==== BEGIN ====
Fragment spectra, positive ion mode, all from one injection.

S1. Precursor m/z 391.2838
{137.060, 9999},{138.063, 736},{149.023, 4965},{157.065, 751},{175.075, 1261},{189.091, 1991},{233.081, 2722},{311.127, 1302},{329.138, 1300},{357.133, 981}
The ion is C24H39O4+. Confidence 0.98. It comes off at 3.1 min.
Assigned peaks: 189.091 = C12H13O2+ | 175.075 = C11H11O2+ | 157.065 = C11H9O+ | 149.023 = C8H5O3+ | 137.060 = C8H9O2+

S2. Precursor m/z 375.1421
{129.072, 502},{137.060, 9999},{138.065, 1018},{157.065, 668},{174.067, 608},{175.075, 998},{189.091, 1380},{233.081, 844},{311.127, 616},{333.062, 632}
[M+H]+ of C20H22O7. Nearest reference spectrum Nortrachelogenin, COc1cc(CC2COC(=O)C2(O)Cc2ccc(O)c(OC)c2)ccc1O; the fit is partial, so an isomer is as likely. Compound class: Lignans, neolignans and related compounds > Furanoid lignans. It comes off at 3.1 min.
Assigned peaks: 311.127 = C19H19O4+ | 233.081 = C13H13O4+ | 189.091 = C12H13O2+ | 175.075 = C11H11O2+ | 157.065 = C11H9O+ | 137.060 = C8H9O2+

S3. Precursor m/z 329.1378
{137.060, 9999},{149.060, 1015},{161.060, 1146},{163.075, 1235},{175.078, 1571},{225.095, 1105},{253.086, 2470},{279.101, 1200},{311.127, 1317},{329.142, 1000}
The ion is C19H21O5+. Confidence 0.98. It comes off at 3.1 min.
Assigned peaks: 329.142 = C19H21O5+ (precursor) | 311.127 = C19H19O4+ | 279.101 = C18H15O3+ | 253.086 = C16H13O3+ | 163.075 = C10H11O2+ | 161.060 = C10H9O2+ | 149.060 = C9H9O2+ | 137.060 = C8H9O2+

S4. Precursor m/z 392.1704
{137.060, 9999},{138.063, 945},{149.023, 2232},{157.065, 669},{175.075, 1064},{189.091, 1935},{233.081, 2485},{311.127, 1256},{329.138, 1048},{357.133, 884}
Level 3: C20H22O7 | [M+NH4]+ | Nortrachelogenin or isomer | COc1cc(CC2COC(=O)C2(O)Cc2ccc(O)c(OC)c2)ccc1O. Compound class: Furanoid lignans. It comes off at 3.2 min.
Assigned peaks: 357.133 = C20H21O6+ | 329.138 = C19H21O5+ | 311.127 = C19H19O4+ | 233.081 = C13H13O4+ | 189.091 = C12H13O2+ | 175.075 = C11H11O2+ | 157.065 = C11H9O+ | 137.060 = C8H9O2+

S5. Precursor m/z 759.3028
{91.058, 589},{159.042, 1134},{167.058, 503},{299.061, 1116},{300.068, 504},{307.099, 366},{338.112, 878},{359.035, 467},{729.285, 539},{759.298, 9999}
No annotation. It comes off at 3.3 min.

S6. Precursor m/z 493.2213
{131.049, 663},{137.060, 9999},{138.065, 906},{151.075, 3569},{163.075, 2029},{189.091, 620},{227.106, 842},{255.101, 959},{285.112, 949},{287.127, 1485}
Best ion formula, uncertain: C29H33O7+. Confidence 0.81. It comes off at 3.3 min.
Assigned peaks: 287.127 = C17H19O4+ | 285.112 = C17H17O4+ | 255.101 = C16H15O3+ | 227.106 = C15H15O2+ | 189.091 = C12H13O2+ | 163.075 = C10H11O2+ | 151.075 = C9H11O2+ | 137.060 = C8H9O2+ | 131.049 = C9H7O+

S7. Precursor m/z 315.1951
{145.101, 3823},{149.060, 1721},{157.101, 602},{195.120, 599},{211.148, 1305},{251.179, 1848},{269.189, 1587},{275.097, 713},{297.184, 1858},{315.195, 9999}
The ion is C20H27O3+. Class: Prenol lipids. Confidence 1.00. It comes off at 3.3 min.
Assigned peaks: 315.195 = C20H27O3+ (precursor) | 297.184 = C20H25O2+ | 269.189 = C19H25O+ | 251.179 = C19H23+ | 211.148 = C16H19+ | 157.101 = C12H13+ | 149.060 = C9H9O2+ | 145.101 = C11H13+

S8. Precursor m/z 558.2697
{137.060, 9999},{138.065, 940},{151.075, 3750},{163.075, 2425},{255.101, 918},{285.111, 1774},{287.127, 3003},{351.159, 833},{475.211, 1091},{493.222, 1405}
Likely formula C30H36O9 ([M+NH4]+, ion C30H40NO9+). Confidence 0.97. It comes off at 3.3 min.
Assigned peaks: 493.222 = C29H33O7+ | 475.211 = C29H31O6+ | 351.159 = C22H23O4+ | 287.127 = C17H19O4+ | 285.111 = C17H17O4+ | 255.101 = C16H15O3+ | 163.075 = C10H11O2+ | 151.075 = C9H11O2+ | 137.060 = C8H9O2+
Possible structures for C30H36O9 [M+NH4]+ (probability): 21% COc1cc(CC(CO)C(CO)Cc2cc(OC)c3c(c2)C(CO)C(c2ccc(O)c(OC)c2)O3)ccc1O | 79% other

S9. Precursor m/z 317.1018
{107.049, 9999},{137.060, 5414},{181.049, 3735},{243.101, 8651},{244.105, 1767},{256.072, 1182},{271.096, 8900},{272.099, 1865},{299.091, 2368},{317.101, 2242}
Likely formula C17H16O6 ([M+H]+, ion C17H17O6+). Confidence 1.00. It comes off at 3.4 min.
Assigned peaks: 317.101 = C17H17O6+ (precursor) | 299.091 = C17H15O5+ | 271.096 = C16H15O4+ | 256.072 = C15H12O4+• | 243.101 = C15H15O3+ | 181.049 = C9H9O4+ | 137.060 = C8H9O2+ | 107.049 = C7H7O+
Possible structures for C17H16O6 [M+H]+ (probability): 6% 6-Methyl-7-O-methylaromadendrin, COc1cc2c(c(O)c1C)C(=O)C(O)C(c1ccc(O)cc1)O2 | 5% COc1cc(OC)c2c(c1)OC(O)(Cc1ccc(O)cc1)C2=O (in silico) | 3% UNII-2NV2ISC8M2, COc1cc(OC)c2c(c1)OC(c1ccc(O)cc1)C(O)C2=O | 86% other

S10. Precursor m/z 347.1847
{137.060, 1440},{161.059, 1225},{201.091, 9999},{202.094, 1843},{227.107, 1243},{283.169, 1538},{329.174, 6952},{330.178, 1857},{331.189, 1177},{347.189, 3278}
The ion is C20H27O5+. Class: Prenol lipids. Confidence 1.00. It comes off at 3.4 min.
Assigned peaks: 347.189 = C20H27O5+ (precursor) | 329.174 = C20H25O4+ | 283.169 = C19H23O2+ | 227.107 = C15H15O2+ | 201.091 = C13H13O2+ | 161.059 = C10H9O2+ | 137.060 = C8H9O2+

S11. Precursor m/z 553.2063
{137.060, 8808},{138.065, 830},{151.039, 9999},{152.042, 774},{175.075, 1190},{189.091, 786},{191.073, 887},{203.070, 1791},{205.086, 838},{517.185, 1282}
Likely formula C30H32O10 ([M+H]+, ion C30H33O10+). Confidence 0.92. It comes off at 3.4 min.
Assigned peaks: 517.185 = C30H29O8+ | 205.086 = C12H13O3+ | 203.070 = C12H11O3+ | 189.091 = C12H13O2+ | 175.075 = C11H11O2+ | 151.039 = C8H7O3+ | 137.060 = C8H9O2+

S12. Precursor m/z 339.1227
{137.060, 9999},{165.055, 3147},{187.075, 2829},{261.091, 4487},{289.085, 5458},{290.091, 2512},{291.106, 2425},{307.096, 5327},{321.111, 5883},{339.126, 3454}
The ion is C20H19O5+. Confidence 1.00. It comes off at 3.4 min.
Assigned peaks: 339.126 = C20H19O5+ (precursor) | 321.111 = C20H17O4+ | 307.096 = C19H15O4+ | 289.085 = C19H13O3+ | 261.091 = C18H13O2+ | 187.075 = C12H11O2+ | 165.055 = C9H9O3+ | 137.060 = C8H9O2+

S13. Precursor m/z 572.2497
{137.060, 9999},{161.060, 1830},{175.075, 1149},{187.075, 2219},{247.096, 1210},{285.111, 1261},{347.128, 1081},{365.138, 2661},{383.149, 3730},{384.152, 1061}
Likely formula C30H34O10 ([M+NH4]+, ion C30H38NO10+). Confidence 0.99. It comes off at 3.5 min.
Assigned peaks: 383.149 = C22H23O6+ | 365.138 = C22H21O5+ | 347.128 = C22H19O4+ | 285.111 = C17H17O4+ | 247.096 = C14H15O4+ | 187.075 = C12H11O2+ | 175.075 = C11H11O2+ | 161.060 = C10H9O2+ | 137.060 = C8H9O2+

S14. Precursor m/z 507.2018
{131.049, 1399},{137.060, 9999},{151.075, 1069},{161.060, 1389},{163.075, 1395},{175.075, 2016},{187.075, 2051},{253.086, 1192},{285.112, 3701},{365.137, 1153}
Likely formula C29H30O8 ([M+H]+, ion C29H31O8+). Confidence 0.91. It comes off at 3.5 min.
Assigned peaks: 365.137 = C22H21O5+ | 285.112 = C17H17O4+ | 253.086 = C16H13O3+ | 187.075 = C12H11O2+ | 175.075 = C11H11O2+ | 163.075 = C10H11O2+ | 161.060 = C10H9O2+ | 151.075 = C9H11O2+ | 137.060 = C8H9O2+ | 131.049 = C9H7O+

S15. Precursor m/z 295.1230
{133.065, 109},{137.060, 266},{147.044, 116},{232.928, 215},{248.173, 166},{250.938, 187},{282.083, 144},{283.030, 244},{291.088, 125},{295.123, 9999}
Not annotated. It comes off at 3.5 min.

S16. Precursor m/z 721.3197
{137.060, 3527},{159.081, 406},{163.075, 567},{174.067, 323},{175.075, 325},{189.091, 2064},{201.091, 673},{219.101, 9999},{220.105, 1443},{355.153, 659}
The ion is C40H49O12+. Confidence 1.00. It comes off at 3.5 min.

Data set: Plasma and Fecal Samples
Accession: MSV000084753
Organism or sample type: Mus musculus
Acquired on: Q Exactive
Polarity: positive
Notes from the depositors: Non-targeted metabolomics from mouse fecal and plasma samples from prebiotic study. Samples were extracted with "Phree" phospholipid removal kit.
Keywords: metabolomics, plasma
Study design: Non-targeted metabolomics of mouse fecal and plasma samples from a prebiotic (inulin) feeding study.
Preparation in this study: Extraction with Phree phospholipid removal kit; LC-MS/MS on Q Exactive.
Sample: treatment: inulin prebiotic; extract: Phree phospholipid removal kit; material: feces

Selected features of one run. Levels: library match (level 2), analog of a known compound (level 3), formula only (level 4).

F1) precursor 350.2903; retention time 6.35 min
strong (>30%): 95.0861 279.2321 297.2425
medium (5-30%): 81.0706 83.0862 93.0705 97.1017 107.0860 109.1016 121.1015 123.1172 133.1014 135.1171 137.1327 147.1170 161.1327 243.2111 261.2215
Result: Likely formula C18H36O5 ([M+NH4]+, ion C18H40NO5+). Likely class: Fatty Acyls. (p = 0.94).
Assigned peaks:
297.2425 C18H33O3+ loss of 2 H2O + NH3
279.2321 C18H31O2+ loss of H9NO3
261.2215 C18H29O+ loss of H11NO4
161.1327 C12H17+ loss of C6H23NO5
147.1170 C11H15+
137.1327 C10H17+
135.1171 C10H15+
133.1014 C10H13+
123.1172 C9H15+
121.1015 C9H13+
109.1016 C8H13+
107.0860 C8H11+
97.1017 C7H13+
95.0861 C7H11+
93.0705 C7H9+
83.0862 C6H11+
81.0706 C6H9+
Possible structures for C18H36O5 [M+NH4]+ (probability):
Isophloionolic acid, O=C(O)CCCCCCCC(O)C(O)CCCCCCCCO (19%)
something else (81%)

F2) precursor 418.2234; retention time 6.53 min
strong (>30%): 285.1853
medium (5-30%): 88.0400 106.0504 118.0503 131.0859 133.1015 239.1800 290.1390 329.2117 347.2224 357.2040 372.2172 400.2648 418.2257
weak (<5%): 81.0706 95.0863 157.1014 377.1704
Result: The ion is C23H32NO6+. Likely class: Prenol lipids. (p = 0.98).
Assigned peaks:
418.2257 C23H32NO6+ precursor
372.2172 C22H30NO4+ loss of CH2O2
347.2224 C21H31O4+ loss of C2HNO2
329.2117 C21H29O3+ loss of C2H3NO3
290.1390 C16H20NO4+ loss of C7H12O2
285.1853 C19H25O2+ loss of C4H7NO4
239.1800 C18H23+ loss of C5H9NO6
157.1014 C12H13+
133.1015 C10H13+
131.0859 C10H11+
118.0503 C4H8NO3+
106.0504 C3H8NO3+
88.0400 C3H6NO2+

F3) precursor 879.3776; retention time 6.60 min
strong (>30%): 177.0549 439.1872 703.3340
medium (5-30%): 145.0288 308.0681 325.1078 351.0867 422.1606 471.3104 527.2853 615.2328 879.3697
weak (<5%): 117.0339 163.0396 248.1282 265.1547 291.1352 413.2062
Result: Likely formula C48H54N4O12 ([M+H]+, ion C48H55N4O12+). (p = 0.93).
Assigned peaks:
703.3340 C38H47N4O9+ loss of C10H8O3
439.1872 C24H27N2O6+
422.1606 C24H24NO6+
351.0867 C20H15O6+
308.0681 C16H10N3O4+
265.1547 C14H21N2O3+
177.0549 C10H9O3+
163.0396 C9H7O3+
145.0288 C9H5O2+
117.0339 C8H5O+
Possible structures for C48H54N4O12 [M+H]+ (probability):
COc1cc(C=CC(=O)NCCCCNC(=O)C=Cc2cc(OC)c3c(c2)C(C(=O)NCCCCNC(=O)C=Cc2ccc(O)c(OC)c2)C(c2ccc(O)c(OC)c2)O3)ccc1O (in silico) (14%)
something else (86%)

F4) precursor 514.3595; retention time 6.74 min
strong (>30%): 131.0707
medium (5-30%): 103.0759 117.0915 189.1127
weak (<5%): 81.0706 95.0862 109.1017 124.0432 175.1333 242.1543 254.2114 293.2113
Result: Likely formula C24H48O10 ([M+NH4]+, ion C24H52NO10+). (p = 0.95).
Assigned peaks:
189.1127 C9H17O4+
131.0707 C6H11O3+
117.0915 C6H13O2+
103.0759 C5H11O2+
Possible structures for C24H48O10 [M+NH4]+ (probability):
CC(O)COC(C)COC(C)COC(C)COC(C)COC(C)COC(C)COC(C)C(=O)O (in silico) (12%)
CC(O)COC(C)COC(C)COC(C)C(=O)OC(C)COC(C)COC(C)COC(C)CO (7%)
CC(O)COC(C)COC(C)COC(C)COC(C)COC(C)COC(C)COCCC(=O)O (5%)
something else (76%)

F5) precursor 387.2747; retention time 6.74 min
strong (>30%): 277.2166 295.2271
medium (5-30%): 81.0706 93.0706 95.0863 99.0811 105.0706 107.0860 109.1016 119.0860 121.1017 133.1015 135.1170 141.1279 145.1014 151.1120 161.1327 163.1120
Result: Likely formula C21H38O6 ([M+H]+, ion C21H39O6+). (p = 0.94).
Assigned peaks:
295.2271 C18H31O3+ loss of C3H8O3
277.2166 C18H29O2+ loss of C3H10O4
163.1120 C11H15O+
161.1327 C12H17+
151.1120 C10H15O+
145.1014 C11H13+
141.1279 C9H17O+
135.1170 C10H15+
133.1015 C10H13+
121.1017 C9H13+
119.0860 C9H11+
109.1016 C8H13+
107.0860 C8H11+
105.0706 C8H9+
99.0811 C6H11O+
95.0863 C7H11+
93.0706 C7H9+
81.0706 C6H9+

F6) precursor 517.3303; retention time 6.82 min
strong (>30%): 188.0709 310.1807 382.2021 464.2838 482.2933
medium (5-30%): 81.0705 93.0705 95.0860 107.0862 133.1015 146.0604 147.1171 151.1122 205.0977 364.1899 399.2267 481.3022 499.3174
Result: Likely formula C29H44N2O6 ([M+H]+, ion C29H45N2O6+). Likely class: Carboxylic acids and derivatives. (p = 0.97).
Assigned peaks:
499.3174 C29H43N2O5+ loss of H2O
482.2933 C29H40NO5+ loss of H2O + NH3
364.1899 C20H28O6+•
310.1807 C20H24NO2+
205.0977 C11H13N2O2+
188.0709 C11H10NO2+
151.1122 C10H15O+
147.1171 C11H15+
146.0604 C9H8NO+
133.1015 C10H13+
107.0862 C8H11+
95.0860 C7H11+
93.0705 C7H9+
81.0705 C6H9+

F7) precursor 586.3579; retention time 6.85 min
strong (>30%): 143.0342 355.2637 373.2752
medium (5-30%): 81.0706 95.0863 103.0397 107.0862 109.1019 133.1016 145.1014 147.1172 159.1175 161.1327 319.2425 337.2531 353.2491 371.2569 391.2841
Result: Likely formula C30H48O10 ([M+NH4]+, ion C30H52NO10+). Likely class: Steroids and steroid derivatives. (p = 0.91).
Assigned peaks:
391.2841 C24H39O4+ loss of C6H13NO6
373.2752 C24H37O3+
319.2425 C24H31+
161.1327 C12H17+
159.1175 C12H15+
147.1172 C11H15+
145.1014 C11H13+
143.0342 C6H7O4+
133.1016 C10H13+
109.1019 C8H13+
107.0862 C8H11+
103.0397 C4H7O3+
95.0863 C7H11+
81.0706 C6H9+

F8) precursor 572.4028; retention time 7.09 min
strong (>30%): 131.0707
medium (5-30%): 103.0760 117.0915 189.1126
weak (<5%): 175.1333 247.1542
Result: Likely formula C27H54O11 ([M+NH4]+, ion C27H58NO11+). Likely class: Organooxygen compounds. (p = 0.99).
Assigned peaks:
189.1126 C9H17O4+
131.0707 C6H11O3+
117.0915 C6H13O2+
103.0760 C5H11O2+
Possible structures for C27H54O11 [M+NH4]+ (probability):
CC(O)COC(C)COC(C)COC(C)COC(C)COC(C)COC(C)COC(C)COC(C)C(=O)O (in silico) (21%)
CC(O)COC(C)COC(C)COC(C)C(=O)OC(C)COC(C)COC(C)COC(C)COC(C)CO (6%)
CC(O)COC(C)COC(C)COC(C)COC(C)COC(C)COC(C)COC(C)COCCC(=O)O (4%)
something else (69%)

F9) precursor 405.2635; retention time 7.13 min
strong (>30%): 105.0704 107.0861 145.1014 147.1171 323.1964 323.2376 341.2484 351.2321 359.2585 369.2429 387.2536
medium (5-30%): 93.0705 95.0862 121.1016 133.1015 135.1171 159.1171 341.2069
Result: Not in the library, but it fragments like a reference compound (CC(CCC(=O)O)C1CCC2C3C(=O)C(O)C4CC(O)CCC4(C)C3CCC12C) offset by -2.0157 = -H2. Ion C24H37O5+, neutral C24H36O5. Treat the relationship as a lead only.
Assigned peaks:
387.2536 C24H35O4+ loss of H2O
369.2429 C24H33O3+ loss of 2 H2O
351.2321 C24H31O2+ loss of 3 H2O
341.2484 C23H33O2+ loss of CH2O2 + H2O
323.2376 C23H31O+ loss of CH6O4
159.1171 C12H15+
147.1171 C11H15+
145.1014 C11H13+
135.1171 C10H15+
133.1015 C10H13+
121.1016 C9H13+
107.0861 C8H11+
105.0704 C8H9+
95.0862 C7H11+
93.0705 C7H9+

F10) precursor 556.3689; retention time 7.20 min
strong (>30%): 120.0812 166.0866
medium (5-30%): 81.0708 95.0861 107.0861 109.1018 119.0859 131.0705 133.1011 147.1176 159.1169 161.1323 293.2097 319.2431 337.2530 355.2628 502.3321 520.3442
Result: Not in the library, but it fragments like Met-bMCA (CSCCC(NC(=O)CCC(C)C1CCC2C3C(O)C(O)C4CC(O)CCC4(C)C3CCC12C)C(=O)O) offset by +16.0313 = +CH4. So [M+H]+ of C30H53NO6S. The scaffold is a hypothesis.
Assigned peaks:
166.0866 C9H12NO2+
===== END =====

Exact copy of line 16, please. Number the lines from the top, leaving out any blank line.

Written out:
Level 3: C20H22O7 | [M+NH4]+ | Nortrachelogenin or isomer | COc1cc(CC2COC(=O)C2(O)Cc2ccc(O)c(OC)c2)ccc1O. Compound class: Furanoid lignans. It comes off at 3.2 min.